If you're using movable Do, those solfege names are sounding the same regardless of what key you're in.  Do-Sol sounds like... Do-Sol, a perfect fifth.  The pitches could be offkey...  C flat 50 cents... C flat 50 cents to G flat 50 cents (or slightly more flat, 3 more cents or whatever it is to actually be in tune)... That's still a perfect fifth.  For relative pitch hearers, it will still sound fine.  People with perfect pitch are probably going to be noticing (freaking out) that C is really flat. 

With relative pitch, no perfect pitch, and movable Do -- Listener hears  Mi, Re, Do.
With perfect pitch only -- listener hears E, D, C.
Favorite new teacher quote -- "You found the only possible wrong answer."

Offline kalirren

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Re: absolute pitch without relative pitch
Reply #11 on: December 12, 2013, 01:38:55 AM
@birba:

I don't know anyone who has absolute pitch, but no sense of relative pitch at all.  I do know at least one person (me) who has poor relative pitch because they have absolute pitch.

If I hear, for example, an A, it's an A to me, and not any other kind of note, and I can of course name it without fail.  This is having absolute pitch.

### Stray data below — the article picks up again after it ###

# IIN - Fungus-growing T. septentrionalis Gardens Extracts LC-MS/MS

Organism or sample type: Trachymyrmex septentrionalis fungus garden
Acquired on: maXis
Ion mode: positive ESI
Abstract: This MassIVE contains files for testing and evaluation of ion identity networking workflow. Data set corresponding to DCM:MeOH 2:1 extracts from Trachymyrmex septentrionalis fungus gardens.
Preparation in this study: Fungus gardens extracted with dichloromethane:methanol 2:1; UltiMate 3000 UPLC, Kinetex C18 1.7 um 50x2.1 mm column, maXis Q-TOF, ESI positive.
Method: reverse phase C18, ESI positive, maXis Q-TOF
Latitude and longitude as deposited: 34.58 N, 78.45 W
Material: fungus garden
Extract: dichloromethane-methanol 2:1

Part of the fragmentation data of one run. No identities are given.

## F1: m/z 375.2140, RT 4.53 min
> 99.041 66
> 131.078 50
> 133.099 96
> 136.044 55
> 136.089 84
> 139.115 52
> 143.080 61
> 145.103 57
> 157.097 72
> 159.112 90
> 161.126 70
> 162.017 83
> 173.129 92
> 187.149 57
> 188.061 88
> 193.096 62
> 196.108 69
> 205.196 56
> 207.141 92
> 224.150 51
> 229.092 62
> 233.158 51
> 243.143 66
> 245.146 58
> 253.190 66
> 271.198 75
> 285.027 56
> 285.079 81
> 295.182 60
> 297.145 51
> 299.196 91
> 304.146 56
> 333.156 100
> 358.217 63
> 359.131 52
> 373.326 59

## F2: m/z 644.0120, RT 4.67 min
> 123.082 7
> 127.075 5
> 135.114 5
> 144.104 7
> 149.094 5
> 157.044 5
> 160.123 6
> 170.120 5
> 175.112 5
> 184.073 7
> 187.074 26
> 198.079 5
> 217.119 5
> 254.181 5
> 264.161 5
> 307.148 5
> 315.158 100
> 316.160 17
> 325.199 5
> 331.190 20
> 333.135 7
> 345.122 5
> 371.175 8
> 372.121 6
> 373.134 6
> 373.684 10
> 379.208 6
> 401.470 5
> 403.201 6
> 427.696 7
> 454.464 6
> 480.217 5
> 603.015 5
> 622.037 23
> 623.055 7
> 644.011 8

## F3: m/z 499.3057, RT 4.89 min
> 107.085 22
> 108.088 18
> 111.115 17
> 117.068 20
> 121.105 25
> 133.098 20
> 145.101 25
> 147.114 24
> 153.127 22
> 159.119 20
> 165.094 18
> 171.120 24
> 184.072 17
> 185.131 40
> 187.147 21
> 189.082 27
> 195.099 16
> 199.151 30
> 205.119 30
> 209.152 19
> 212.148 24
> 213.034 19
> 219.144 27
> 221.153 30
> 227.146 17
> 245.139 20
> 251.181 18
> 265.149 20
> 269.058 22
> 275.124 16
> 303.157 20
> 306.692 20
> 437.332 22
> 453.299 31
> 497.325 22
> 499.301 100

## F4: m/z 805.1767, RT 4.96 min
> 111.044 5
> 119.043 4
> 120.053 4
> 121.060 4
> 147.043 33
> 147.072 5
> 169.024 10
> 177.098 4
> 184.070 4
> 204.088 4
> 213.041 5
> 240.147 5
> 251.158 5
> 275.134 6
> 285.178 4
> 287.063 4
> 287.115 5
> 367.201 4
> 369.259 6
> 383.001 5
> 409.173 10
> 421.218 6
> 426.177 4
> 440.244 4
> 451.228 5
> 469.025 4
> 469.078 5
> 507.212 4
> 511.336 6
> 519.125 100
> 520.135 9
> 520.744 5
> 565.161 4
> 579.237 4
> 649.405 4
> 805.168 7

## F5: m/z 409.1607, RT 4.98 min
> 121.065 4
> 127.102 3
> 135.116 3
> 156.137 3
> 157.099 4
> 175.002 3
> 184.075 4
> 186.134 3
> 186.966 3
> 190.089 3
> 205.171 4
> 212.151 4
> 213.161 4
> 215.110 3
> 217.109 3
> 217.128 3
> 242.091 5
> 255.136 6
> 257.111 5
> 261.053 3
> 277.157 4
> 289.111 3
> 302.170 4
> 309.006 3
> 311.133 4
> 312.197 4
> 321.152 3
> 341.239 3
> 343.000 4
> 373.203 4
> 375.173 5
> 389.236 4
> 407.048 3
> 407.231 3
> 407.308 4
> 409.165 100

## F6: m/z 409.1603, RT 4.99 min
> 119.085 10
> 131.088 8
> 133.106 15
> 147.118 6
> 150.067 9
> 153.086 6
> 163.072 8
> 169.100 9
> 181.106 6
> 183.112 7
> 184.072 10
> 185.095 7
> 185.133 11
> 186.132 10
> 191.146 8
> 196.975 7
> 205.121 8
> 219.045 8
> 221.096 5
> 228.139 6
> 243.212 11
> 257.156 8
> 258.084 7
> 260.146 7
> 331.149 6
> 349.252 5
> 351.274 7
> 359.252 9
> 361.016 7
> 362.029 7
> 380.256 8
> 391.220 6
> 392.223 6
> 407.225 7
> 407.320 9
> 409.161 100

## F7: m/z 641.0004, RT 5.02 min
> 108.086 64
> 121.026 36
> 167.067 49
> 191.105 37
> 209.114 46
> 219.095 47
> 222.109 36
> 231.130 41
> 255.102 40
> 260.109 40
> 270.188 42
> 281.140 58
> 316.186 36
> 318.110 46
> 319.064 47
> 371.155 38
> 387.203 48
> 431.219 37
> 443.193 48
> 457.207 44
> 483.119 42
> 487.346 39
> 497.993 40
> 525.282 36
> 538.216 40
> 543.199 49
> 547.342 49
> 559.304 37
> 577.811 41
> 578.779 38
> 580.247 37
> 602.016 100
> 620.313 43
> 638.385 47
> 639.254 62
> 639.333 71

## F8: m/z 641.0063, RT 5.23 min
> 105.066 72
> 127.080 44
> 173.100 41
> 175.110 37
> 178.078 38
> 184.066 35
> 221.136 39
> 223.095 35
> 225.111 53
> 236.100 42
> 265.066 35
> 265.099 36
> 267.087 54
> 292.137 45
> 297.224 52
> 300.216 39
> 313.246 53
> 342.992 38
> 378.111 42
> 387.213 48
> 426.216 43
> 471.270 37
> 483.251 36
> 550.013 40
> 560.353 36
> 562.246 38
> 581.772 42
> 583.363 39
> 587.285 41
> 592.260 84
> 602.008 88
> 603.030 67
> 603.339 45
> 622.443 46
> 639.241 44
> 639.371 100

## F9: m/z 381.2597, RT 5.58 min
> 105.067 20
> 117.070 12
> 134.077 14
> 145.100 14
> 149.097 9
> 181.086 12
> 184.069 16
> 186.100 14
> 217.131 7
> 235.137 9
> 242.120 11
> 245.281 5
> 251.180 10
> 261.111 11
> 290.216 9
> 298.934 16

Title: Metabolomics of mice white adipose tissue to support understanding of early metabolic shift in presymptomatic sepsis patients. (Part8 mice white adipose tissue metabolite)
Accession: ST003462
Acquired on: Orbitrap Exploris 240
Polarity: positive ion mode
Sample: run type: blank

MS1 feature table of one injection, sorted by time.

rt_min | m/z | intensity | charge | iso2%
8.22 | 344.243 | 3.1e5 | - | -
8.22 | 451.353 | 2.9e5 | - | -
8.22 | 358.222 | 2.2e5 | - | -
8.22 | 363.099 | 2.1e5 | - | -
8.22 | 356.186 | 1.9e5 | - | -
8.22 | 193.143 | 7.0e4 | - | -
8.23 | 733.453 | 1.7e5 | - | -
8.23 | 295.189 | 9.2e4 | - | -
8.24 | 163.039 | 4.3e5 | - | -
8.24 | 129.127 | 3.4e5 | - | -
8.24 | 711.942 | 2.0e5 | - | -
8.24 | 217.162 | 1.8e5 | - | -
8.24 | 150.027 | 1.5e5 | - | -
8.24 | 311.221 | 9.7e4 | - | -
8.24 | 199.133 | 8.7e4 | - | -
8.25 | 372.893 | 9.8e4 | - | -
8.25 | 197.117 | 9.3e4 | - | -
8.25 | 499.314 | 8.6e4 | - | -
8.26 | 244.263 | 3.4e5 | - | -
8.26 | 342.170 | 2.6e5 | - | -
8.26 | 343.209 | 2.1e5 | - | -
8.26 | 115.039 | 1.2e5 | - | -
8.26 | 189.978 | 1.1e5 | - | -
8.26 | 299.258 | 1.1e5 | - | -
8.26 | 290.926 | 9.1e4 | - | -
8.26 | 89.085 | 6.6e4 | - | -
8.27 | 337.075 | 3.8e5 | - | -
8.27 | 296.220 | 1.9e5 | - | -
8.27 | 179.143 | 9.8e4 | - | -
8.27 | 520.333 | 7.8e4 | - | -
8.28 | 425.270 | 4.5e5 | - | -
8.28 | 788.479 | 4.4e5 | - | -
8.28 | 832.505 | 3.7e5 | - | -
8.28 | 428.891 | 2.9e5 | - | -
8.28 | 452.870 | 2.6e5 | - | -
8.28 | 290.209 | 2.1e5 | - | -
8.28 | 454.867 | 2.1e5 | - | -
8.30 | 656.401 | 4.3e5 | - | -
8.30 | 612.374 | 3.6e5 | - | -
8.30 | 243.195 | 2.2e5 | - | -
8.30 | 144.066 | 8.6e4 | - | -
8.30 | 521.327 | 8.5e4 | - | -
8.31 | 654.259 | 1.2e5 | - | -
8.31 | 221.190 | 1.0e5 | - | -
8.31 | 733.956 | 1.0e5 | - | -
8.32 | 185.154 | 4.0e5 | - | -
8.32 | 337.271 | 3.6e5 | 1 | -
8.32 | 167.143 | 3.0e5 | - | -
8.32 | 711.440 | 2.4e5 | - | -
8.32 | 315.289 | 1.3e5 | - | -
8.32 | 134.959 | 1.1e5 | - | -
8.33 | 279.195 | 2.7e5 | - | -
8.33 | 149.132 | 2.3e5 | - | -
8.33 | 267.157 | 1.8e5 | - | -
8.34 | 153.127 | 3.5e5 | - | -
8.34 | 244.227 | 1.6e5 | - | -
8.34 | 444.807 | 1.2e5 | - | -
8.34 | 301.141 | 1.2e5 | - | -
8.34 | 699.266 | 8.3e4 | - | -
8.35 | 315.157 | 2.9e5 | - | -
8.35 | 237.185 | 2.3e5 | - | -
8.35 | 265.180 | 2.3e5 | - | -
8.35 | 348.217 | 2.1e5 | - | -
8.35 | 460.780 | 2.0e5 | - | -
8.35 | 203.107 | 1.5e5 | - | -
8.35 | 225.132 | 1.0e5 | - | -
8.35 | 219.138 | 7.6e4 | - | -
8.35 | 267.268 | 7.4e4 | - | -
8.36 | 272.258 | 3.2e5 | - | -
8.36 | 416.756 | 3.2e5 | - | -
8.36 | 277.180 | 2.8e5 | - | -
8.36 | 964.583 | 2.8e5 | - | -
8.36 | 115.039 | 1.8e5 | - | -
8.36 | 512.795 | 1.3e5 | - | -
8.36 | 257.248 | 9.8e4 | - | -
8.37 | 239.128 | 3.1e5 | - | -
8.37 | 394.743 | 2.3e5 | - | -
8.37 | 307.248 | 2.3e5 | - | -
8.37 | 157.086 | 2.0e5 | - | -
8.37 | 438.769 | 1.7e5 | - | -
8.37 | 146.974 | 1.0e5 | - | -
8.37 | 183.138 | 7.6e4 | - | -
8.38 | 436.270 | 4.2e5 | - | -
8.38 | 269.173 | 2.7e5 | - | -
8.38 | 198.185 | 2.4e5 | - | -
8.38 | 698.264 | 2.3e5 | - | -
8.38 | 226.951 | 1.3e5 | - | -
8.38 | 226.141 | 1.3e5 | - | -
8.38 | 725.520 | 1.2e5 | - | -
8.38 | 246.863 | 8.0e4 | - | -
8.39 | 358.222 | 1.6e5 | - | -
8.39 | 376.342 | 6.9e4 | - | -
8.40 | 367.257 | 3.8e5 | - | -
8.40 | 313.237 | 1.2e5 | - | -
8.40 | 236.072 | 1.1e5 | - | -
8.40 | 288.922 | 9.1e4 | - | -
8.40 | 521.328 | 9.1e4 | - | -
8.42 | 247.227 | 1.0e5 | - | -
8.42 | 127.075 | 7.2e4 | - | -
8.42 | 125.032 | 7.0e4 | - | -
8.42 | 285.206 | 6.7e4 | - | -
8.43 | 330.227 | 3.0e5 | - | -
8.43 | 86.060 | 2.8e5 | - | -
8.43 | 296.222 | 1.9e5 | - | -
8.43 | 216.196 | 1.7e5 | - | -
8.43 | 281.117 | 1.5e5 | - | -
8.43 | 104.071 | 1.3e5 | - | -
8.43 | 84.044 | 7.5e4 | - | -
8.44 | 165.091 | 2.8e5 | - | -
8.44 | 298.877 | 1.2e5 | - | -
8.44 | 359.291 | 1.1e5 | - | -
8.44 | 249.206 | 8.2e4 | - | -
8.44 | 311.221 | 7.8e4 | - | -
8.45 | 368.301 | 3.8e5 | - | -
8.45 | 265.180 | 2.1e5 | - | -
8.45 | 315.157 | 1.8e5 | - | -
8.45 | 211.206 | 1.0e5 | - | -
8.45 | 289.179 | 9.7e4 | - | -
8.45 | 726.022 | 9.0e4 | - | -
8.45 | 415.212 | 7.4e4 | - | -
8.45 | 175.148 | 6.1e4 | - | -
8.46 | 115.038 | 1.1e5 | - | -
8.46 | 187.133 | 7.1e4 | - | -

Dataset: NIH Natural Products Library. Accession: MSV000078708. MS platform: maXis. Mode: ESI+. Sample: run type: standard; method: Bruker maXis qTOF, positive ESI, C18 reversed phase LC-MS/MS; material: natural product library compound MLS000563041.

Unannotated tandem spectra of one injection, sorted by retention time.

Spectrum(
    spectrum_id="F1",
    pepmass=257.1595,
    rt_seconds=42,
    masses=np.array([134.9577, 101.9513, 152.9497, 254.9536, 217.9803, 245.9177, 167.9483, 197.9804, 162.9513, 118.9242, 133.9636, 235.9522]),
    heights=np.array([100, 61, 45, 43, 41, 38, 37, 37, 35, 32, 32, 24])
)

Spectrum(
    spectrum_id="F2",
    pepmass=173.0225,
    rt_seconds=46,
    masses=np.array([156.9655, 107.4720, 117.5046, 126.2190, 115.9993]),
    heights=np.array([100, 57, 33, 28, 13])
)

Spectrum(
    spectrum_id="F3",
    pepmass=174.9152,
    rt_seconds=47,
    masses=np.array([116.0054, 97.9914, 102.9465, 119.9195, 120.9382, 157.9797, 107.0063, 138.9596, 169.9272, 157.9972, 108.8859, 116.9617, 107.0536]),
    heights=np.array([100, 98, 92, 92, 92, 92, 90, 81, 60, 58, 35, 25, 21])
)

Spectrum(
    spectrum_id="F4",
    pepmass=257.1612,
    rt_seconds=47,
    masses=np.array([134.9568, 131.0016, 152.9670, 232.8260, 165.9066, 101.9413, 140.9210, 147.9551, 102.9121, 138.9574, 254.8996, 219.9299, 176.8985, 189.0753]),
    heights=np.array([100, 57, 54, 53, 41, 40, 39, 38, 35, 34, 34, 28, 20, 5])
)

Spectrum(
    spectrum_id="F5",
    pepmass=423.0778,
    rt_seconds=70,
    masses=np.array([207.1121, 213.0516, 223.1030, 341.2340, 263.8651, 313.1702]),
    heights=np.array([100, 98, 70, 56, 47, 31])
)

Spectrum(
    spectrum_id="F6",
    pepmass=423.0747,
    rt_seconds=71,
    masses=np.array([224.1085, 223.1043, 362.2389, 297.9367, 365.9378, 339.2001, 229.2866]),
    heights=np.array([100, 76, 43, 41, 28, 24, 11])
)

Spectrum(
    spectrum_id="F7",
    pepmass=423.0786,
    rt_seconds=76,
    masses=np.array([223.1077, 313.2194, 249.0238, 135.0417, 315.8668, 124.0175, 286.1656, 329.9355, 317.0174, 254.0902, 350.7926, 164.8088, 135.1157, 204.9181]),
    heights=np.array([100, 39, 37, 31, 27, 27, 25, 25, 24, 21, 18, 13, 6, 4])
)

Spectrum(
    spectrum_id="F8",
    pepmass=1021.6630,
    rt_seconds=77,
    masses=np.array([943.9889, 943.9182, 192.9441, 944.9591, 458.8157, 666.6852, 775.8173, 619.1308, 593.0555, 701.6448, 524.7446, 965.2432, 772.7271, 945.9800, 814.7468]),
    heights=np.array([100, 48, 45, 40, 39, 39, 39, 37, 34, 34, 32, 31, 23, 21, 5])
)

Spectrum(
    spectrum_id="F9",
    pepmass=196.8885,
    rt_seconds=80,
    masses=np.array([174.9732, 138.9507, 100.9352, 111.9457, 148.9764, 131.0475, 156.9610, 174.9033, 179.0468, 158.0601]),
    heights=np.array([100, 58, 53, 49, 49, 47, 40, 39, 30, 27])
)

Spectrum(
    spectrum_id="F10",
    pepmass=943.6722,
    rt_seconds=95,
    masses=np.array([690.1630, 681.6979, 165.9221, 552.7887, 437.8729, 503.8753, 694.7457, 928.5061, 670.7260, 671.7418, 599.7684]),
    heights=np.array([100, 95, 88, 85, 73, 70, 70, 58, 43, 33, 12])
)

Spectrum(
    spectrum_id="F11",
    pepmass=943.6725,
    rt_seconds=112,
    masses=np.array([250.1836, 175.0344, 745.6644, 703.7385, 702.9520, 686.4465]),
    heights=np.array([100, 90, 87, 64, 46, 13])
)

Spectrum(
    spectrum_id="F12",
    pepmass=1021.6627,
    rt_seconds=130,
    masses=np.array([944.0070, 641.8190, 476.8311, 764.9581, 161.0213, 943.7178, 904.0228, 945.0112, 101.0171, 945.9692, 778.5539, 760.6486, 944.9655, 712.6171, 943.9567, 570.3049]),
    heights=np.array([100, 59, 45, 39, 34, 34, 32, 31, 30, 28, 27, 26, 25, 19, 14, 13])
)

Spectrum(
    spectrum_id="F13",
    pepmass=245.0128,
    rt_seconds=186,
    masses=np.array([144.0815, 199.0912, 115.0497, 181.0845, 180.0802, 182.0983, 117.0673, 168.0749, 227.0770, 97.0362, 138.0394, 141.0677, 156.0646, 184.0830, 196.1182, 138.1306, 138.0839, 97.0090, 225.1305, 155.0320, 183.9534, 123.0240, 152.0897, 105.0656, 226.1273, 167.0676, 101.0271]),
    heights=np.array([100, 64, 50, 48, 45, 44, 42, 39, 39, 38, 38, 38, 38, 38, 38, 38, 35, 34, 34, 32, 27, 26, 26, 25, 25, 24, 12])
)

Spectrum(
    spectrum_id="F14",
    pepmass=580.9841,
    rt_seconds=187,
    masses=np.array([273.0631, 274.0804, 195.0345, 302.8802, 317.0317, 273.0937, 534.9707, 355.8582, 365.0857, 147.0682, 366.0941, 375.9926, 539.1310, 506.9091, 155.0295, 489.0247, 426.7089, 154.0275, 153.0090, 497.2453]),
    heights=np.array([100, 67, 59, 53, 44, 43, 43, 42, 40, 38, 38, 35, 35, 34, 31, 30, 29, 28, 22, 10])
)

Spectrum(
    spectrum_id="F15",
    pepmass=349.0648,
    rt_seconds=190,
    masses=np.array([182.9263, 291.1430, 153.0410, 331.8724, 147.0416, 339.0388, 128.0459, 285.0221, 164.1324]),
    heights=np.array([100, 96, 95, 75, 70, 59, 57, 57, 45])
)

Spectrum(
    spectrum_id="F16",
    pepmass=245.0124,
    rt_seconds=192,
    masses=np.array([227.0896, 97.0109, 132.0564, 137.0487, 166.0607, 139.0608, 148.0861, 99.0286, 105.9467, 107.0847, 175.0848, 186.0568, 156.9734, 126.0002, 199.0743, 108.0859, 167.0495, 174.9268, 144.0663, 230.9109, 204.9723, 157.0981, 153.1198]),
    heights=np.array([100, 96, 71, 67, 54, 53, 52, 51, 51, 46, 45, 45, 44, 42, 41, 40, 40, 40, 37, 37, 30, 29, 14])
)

But if you play for me an interval, A-E, slightly out of tune, I will accept it as a perfect fifth when it is more out of tune than a person with better relative pitch would, because while I am listening for whether or not the two notes are falling within their ranges, the other person is listening for the actual relative intonation of the notes.  If you started with the interval perfectly in tune, and slowly changed the interval's width to make it out of tune, they will notice that it is out of tune before I do.
Beethoven: An die Ferne Geliebte
Franck: Sonata in A Major
Vieuxtemps: Sonata in Bb Major for Viola
Prokofiev: Sonata for Flute in D Major

Offline birba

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Re: absolute pitch without relative pitch
Reply #12 on: December 12, 2013, 08:57:59 AM
Thanks guys.  You've sort of explained it! I think when you have perfect pitch these concepts are quite difficult to imagine.